Workers’ hearts just aren’t into their jobs. It might be the barrage of email, the litany of meetings or the lack of clear corporate goals, but almost two-thirds of employees around the world are not engaged in their work, according to a Gallup poll published last year.
Only 10 percent of employees feel motivated about their jobs, and the bulk of employees – 63 percent – are not engaged, meaning they lack motivation and are less likely to invest discretionary effort in organizational goals or outcomes, the Gallup report states. Almost one-quarter of workers are “actively disengaged,” suggesting they’re unhappy and unproductive at work and more liable to spread negativity to coworkers.
Gigaom Research recently convened a panel of experts in a webinar to explore the connections between worker productivity and technology, and to offer advice on how IT leaders can help their organizations effectively manage the cultural changes of an uber-mobile world.
Not surprisingly, perhaps, the open office, once heralded as the greatest boon to productivity, has come under fire recently for its negative impact on job performance. An open concept has its place in the corporate world, but only if it’s designed correctly and according to how employees actually work, pointed out workplace trends researcher and panelist Amanda Schneider.
“Technology is really changing our social and cultural norms at work, but we haven’t quite caught up with that,” said Schneider, also a Huffington Post columnist. “We used to go to work and sit in a cubicle, but with open offices, we see less space allocated to the individual worker and more to the function of the space.”
Many tools touted as the panacea to productivity drain ended up having the opposite affect, according to Heather Hurst, marketing director at Workfront, an enterprise work management firm that sponsored the session.
“All the stuff that was supposed to help us work better, and revolutionize the way we work, is starting to become what we most hate,” said Hurst.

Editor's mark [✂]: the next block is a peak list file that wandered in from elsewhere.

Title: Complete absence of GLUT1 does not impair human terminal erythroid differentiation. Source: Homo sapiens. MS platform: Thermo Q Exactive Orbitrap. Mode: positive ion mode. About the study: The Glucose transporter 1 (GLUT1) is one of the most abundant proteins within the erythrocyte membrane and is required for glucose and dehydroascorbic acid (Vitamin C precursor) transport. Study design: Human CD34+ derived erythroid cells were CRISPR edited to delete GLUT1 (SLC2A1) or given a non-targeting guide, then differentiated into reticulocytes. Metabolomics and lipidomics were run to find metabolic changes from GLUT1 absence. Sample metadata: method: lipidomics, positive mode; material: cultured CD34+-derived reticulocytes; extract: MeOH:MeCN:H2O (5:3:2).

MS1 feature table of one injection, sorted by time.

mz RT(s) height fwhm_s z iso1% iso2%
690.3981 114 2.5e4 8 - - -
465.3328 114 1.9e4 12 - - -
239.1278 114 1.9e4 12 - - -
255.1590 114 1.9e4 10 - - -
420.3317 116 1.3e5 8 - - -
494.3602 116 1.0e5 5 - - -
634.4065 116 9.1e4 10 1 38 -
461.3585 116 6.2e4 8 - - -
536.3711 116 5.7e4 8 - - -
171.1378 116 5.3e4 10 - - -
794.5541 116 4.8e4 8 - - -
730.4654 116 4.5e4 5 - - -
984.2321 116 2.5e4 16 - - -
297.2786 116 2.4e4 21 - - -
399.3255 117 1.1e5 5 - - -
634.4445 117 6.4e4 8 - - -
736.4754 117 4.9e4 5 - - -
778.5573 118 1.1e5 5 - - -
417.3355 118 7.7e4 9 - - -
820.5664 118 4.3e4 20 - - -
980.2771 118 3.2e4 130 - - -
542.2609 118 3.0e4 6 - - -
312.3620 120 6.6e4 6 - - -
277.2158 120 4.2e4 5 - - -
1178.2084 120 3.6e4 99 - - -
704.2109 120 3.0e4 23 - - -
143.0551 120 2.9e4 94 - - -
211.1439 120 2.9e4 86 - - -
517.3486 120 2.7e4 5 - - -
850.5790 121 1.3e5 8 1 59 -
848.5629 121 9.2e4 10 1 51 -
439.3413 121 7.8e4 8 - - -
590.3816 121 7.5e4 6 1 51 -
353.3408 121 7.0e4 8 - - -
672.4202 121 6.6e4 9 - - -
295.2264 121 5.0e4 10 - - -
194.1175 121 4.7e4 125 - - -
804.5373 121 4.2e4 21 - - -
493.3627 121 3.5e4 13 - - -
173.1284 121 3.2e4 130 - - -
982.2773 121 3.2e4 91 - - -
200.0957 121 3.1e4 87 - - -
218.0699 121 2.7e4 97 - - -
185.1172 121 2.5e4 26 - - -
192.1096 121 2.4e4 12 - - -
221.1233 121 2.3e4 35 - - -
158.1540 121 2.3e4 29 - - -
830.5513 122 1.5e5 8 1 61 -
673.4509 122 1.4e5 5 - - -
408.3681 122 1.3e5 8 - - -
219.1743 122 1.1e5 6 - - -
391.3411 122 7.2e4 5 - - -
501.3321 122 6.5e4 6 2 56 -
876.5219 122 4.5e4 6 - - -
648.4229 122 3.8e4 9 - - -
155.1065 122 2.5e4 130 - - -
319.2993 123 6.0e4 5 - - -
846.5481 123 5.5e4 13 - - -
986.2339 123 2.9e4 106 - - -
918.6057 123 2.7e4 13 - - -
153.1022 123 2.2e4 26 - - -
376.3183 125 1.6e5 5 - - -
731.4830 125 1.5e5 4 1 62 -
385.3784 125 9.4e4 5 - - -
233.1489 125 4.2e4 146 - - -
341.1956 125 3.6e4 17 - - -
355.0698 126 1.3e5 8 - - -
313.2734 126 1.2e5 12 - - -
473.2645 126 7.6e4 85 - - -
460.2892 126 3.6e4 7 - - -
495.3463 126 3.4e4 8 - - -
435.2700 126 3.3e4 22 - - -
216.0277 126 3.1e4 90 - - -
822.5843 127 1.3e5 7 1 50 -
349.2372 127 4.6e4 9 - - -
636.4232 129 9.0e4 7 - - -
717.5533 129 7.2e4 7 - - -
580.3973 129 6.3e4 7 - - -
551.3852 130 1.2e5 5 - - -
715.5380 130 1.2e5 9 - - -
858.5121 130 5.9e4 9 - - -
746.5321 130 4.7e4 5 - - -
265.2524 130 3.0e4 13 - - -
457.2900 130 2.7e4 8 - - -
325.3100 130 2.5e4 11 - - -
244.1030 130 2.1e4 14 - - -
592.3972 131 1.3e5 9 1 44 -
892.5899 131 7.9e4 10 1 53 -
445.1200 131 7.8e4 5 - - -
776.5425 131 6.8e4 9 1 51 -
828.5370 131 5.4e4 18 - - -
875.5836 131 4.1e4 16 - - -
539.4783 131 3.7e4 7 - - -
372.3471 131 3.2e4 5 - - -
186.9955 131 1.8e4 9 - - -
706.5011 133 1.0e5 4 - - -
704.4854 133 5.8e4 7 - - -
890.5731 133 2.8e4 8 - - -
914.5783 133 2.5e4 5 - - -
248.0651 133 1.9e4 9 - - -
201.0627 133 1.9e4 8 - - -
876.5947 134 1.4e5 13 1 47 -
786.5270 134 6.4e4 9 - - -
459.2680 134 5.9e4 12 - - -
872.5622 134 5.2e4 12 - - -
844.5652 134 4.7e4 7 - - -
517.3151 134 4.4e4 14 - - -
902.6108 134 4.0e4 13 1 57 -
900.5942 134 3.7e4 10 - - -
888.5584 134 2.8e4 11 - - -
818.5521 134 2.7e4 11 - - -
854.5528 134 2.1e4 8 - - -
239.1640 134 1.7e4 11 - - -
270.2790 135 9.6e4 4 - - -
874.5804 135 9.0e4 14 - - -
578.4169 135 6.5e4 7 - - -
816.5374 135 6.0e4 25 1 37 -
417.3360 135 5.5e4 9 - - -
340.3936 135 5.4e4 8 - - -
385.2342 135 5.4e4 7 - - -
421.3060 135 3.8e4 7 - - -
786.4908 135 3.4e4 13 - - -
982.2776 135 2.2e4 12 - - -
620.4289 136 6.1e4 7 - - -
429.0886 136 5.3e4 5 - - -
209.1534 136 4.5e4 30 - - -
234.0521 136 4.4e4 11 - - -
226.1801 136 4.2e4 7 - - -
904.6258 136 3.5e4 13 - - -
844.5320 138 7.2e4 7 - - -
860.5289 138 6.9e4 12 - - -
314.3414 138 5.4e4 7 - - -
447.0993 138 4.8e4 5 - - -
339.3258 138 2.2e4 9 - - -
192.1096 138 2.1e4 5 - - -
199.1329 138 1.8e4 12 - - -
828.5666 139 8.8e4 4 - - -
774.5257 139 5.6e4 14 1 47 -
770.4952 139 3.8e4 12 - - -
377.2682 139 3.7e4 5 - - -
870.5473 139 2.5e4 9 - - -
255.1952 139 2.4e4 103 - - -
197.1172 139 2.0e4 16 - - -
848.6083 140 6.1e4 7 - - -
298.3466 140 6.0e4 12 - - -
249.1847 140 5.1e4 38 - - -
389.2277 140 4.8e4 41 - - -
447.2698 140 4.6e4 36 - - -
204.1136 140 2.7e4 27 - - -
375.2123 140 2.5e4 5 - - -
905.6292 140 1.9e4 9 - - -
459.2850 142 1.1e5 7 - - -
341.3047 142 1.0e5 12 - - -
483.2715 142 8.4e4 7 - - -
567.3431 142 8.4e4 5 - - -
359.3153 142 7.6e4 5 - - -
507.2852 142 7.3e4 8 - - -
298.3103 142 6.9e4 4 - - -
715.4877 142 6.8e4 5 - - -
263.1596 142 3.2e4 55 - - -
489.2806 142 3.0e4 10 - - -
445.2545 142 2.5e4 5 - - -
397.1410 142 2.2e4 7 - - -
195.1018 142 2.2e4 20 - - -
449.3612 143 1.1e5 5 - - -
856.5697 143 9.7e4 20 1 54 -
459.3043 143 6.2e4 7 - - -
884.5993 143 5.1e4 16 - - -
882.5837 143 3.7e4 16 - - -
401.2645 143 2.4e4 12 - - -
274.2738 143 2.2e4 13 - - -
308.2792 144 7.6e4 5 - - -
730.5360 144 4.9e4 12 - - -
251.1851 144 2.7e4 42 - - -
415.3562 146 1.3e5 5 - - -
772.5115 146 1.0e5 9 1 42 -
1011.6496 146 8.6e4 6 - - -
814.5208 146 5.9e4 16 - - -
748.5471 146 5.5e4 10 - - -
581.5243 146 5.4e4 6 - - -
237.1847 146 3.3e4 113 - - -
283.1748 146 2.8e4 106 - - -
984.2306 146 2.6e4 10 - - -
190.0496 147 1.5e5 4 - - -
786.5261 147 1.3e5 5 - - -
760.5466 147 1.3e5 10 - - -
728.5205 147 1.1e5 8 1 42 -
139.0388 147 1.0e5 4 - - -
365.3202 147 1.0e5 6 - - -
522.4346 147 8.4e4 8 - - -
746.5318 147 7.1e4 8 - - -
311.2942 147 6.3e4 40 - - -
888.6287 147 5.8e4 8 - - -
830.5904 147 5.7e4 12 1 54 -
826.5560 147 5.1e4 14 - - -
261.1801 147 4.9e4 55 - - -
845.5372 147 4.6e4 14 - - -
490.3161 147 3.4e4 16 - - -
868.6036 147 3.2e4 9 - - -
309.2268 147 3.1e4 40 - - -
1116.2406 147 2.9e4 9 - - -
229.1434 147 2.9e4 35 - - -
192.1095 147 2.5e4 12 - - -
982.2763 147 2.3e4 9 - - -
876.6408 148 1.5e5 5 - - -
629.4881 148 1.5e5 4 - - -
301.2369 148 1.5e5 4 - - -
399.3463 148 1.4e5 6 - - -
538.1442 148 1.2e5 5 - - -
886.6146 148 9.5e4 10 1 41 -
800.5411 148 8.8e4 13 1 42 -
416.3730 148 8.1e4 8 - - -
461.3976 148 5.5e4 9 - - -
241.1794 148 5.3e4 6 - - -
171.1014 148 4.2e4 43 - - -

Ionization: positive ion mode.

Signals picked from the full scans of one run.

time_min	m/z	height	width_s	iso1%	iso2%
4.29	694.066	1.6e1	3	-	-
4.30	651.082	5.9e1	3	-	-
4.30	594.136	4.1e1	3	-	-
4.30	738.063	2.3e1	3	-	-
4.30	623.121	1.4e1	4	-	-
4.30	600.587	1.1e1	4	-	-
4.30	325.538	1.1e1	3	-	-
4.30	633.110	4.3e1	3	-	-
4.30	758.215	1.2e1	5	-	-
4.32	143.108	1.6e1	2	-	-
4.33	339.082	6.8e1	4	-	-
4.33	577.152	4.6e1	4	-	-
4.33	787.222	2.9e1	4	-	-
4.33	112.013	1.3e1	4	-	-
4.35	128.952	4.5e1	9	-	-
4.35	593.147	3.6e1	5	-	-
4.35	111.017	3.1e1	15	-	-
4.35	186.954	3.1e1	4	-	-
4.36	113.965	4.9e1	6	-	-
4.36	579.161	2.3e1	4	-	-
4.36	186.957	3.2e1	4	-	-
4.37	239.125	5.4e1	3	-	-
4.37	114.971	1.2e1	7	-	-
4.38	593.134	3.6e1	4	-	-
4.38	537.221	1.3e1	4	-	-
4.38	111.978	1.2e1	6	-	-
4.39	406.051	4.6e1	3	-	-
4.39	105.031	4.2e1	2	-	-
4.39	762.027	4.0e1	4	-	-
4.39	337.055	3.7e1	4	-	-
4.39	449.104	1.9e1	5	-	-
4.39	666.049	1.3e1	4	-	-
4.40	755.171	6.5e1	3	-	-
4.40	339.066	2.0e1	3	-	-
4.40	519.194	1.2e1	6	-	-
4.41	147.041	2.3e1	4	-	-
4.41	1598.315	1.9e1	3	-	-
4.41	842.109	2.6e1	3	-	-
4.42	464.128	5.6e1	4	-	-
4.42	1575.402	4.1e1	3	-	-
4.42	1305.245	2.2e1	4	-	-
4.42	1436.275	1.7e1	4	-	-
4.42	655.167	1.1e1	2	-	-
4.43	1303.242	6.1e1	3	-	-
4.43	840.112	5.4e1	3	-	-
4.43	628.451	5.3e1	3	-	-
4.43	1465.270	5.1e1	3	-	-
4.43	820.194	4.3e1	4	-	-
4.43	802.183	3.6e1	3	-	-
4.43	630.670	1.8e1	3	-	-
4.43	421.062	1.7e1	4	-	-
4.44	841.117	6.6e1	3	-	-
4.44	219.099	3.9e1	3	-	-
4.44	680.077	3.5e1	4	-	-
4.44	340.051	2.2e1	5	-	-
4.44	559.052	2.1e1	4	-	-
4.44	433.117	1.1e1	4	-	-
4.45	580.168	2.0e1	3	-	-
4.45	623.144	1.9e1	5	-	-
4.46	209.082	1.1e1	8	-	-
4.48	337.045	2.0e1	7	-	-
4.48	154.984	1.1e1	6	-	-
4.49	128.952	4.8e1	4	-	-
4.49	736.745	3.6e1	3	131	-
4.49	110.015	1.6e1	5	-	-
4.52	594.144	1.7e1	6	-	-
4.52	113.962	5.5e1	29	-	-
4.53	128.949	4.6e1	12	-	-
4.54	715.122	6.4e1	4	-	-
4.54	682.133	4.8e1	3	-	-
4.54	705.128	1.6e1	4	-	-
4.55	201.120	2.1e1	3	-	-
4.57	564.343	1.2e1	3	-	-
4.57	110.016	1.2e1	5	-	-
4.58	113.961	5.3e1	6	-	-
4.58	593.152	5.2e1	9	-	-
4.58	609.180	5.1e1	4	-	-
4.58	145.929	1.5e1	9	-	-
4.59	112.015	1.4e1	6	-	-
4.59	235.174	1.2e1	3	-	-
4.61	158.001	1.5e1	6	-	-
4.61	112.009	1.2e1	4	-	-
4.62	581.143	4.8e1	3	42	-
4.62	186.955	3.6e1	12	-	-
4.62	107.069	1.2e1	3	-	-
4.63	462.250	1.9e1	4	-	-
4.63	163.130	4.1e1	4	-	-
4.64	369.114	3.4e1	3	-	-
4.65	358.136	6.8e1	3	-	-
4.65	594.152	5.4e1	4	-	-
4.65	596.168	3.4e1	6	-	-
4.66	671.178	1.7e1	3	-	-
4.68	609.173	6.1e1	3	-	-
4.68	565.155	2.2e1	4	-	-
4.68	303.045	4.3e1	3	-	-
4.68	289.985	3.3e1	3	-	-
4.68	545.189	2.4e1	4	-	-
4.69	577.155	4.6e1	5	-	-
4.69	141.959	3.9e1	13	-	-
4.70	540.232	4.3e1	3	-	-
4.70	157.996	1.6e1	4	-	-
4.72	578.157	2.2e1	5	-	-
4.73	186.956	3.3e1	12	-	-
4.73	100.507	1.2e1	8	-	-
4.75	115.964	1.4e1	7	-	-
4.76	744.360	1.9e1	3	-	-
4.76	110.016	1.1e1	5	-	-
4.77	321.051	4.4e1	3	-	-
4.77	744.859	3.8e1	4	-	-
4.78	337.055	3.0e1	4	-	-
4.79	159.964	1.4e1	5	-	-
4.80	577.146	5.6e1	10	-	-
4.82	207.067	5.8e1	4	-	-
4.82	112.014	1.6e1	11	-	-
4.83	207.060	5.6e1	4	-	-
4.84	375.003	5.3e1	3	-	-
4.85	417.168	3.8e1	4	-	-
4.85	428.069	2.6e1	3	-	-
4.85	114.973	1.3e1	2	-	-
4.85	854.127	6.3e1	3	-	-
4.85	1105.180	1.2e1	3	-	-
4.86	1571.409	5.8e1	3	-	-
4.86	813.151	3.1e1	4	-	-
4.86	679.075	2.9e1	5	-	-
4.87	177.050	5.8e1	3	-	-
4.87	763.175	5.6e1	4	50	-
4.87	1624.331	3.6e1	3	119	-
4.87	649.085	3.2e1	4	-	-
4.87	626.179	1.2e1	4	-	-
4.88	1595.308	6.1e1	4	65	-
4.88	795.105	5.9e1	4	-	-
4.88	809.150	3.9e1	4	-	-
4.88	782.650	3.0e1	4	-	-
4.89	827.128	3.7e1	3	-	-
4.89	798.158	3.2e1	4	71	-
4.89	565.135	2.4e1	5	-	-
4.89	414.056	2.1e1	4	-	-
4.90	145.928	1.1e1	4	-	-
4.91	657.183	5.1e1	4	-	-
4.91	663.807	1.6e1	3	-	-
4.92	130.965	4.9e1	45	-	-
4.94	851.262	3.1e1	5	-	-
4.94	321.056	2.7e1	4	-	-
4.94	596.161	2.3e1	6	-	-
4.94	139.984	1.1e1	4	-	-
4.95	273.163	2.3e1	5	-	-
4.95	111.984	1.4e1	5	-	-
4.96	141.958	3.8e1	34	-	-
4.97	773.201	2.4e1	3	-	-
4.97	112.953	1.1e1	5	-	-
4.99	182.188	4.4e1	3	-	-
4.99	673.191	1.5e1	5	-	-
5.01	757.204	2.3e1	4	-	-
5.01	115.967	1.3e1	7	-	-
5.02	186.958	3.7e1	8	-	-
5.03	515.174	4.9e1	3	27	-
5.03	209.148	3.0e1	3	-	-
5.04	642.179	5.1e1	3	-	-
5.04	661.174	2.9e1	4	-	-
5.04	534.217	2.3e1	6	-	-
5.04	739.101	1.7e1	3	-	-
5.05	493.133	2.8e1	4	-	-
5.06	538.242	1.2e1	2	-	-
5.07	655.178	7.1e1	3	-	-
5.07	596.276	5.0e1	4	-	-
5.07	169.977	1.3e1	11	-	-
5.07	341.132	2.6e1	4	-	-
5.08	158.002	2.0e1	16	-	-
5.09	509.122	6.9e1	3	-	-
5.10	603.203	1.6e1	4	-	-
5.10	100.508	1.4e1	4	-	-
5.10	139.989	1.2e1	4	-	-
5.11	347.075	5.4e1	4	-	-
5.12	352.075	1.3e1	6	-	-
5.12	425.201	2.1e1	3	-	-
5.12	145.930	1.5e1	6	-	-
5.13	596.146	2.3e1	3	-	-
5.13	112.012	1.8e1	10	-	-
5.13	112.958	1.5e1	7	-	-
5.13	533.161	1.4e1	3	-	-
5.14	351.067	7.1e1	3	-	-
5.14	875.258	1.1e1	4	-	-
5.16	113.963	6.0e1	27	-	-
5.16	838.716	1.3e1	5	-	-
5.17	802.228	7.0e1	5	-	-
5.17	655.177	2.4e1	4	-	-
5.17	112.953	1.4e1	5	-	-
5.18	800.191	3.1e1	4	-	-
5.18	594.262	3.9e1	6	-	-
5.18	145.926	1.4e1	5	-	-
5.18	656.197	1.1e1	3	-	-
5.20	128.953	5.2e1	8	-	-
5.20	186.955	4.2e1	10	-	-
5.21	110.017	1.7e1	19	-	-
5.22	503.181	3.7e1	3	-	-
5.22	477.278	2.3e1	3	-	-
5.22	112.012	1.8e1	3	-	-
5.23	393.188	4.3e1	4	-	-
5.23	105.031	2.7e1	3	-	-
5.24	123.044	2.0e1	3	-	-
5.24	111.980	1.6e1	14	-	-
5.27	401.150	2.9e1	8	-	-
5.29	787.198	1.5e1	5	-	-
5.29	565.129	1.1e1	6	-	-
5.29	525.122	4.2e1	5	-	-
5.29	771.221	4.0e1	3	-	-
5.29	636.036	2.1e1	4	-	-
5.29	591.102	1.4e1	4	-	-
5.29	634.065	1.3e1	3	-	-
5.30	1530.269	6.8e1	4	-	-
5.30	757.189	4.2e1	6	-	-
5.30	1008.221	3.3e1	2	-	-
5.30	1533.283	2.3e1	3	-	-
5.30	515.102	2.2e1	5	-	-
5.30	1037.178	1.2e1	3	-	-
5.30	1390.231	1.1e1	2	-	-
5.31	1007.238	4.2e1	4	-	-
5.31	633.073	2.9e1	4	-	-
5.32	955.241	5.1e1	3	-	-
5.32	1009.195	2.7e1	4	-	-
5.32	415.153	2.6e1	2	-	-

In a survey with projectmanagement.com, Workfront found that that the majority of respondents spent more than half their time on “overhead work” – email, meetings and other necessary interruptions – and less than half their time on the job they were hired to do.
The main technology drivers pushing this information-overloaded culture are social networking, cloud computing and mobility, said Stowe Boyd, lead analyst at Gigaom.
“The “unprecedented power in our pockets” – smartphones – “allows us to coalesce irrespective of geography and platform,” he said, but the always-on lifestyle they enable can also lead to disengagement, the opposite of their intended effect.
To mitigate employee burnout and boost productivity, Boyd said more companies are adopting “lighter” applications – culture management tools – that address employee engagement and morale. Among other things, the tools allow organizations to take the pulse on a specific issue affecting productivity by deploying a simple employee survey, the results of which are acted on immediately.
“We’re seeing a shift to companies adopting lightweight tools that allow you to (perform such tasks as) survey the workforce and take action based on the feedback.”
Progressive organizations are starting to manage the bottom-line results and work product from employees rather than the time they spend in the office every day, which gives employees more control, but Schneider warned that check and balances must be in place to ensure the system runs smoothly.
“They’re managing people’s results, not time, but with that empowerment, you have to have accountability.”